Iowa beat South Carolina by forcing them to shoot from the perimeter last year at the Final Four, a relative weakness for that group, 31 percent as a team. You might not want to do that this year. South Carolina, as a team, is shooting 40.1 percent from three, good for third-best in the country entering Wednesday’s games. (Caitlin Clark, for the record, is shooting 39.3 percent from three this year.)

To be sure: Dawn Staley didn’t just go with the players who remained. Her recipe included promoting from within (bigger roles specifically for Raven Johnson and Kamilla Cardoso), adding elite freshmen (MiLaysia Fulwiley and Tessa Johnson) and the incredibly vital transfer from Te-Hina Paopao, who has enjoyed one of the best guard seasons in program history. She’s making 48.6 percent of her threes!

It’s one thing to credit her recruiting, as everyone should. But Staley and the South Carolina staff have blended a new team, found a different way to play — their pace has jumped from 206th in the country to 35th! — and somehow improved in the process. The coaches who selected Tara VanDerveer as best Xs and Os head coach in the country made a defensible pick, to put it mildly — 1200+ victories, anyone? — but for my money the answer to that question is emphatically Dawn Staley, and this year is the irrefutable proof.

Most concerning for the rest of women’s college basketball, all three seniors on this team — Cardoso, Sakima Walker and Paopao — can return next season. Paopao already announced she’s doing just that, keeping South Carolina’s engine at Colonial Life Arena for another go at immortality. Even if both Cardoso and Walker choose to leave, of course, Staley gets to integrate three new top-100 recruits, including a 6’5 post, Adhel Tac, into her team next season.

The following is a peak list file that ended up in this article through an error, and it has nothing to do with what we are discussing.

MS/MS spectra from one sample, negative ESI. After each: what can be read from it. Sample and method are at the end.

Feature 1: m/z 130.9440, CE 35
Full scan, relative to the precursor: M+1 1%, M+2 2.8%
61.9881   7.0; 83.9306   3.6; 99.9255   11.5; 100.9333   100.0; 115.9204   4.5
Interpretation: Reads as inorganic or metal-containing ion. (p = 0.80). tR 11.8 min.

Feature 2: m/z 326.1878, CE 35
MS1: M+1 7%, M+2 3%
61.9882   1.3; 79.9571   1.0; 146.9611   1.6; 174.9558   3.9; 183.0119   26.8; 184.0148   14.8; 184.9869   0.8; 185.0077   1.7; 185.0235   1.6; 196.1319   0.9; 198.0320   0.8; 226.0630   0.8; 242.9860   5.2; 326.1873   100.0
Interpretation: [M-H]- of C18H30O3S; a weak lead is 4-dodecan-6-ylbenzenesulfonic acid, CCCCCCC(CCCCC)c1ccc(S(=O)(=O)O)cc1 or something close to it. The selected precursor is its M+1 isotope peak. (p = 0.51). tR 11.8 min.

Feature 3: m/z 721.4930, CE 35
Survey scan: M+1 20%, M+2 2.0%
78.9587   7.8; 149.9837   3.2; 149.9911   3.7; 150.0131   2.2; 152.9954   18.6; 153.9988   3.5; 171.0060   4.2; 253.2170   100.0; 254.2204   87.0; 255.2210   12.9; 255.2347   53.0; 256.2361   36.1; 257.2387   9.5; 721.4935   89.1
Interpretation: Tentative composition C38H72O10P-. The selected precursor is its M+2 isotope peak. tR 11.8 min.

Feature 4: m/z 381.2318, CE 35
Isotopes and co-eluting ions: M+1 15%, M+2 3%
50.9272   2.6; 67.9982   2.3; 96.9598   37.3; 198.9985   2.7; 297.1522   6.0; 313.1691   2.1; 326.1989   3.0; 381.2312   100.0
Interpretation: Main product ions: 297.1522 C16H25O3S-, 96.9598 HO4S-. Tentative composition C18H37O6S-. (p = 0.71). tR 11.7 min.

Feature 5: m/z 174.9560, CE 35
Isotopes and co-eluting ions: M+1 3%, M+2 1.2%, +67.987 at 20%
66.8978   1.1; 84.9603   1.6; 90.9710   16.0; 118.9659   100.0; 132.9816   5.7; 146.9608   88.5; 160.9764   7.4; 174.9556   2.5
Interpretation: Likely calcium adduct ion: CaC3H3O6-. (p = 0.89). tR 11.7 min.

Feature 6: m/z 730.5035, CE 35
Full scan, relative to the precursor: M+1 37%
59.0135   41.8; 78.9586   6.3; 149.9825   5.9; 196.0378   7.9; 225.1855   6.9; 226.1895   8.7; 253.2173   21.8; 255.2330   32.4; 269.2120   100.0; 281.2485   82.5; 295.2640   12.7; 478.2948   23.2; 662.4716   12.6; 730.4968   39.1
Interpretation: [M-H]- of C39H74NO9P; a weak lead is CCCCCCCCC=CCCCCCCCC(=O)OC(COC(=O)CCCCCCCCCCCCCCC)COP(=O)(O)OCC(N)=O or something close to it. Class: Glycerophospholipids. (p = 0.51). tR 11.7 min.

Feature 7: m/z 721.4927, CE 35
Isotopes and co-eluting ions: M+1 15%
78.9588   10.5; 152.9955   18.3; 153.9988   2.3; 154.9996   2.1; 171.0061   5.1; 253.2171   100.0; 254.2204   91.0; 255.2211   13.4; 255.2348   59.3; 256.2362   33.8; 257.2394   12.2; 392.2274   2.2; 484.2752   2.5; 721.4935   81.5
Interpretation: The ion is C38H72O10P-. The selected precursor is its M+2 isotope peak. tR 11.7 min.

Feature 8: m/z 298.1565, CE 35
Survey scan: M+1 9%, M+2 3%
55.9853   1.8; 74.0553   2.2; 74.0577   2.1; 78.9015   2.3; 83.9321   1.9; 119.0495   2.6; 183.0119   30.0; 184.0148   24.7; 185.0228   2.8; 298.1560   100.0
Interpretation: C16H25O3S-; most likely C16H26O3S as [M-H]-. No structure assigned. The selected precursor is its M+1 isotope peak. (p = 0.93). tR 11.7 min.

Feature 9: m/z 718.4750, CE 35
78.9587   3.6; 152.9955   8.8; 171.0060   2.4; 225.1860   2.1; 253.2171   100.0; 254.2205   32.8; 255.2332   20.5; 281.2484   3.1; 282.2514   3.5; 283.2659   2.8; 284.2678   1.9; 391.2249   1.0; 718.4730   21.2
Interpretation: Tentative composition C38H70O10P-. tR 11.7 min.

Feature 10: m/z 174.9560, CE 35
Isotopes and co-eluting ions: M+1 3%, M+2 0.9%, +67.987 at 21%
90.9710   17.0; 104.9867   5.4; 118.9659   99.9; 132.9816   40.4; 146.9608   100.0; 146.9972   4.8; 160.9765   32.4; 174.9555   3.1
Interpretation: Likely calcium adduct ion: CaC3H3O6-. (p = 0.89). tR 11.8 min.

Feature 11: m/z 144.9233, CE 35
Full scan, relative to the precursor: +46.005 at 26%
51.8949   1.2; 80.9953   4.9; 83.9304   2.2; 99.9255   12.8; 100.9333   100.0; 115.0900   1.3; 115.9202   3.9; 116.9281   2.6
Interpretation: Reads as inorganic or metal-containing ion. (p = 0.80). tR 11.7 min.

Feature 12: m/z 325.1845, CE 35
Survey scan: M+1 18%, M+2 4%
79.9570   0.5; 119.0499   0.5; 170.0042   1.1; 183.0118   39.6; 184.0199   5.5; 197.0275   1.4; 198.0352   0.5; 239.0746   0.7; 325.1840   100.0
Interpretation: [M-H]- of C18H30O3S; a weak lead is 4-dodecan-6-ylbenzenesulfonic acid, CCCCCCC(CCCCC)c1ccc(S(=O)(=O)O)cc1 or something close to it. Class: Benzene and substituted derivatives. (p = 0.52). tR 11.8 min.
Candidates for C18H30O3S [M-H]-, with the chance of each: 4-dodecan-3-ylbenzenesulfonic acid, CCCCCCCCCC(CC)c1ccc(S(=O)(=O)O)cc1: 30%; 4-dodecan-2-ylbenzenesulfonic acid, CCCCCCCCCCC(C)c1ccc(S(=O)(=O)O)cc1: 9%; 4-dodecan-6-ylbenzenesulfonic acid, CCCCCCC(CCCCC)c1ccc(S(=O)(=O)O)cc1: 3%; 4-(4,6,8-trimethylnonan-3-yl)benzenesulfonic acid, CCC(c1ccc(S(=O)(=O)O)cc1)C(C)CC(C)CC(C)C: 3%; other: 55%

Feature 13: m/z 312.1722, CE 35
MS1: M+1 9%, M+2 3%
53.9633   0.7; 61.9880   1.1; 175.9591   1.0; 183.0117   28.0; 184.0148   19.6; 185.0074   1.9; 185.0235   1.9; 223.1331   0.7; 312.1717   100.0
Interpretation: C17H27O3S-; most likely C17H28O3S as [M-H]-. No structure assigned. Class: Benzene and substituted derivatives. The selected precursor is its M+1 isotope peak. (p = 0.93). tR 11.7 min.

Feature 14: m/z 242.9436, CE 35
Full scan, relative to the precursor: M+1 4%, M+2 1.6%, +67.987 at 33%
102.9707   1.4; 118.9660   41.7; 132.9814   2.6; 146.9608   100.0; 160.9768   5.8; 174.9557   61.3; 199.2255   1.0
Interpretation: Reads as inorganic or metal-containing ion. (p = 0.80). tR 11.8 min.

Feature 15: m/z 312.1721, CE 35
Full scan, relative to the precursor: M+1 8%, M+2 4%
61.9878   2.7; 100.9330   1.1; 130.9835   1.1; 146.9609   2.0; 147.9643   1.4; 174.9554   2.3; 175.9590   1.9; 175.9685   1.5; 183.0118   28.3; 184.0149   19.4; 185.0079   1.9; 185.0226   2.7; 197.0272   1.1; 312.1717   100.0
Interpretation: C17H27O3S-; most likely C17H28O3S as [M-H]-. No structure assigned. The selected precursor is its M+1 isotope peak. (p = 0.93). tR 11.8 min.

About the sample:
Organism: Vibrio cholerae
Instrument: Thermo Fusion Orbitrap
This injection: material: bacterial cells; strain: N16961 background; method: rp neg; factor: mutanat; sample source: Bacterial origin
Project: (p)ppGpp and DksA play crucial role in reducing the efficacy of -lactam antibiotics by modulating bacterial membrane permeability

“They’re a super-competitive group, and they don’t really like losing,” Staley told the media after the Gamecocks completed a second straight SEC undefeated campaign. “And they can compete in a lot of different ways…I didn’t anticipate being undefeated throughout this entire season, but they’ve found a way to be stable, all season, and to lead us.”

Pretty typical Dawn, crediting her team. Sure, coaches cannot win without players. But it’s Staley, setting a standard at a moment the game is the best it’s ever been. The players change. Staley, and the winning, is the constant.


The IX Newsletter: Six different women’s sports in your inbox every week!

Subscribe now and join us, just $6 a month or $60 a year. It’s the women’s sports media network we all wished for, and now it’s here!


This week in women’s basketball

Alex Simon details the stakes of Cameron Brink’s decision.

Gabriela Carroll caught up with Alexis Morris.

Willie Ramirez goes deep on Angel McCoughtry and her return to the court.

Rachel Bachman debunks the nonsense behind Caitlin Clark’s “pay cut”.

Speaking of Clark, Rebecca Lobo puts her current trajectory in perspective.

Another Masonius is coming to college hoops soon, you guys.


Get 24/7 coverage of women’s soccer with The Equalizer

The 2024 NWSL season is here! Make sure you are ready for all the action with daily coverage from our friends at The Equalizer. Right now, subscribers to The IX can subscribe to The Equalizer for just $19.99 in their first year.


Five at The IX: Lindsay Gottlieb, USC


Want women’s hockey content? Subscribe to The Ice Garden!

Here at The IX, we’re collaborating with The Ice Garden to bring you Hockey Friday. And if you want the women’s hockey goodness 24/7? Well, you should subscribe to The Ice Garden now!


Mondays: Soccer
By: Annie Peterson, @AnnieMPeterson, AP Women’s Soccer
Tuesdays: Tennis
By: Joey Dillon, @JoeyDillon, Freelance Tennis Writer
Wednesdays: Basketball
By: Howard Megdal, @HowardMegdal, The Next
Thursdays: Golf
By: Addie Parker, @addie_parker, The IX
Fridays: Hockey
By: @TheIceGarden, The Ice Garden
Saturdays: Gymnastics
By: Lela Moore, @runlelarun, Freelance Writer

Written by Howard Megdal

Howard is the founder of The Next and editor-in-chief.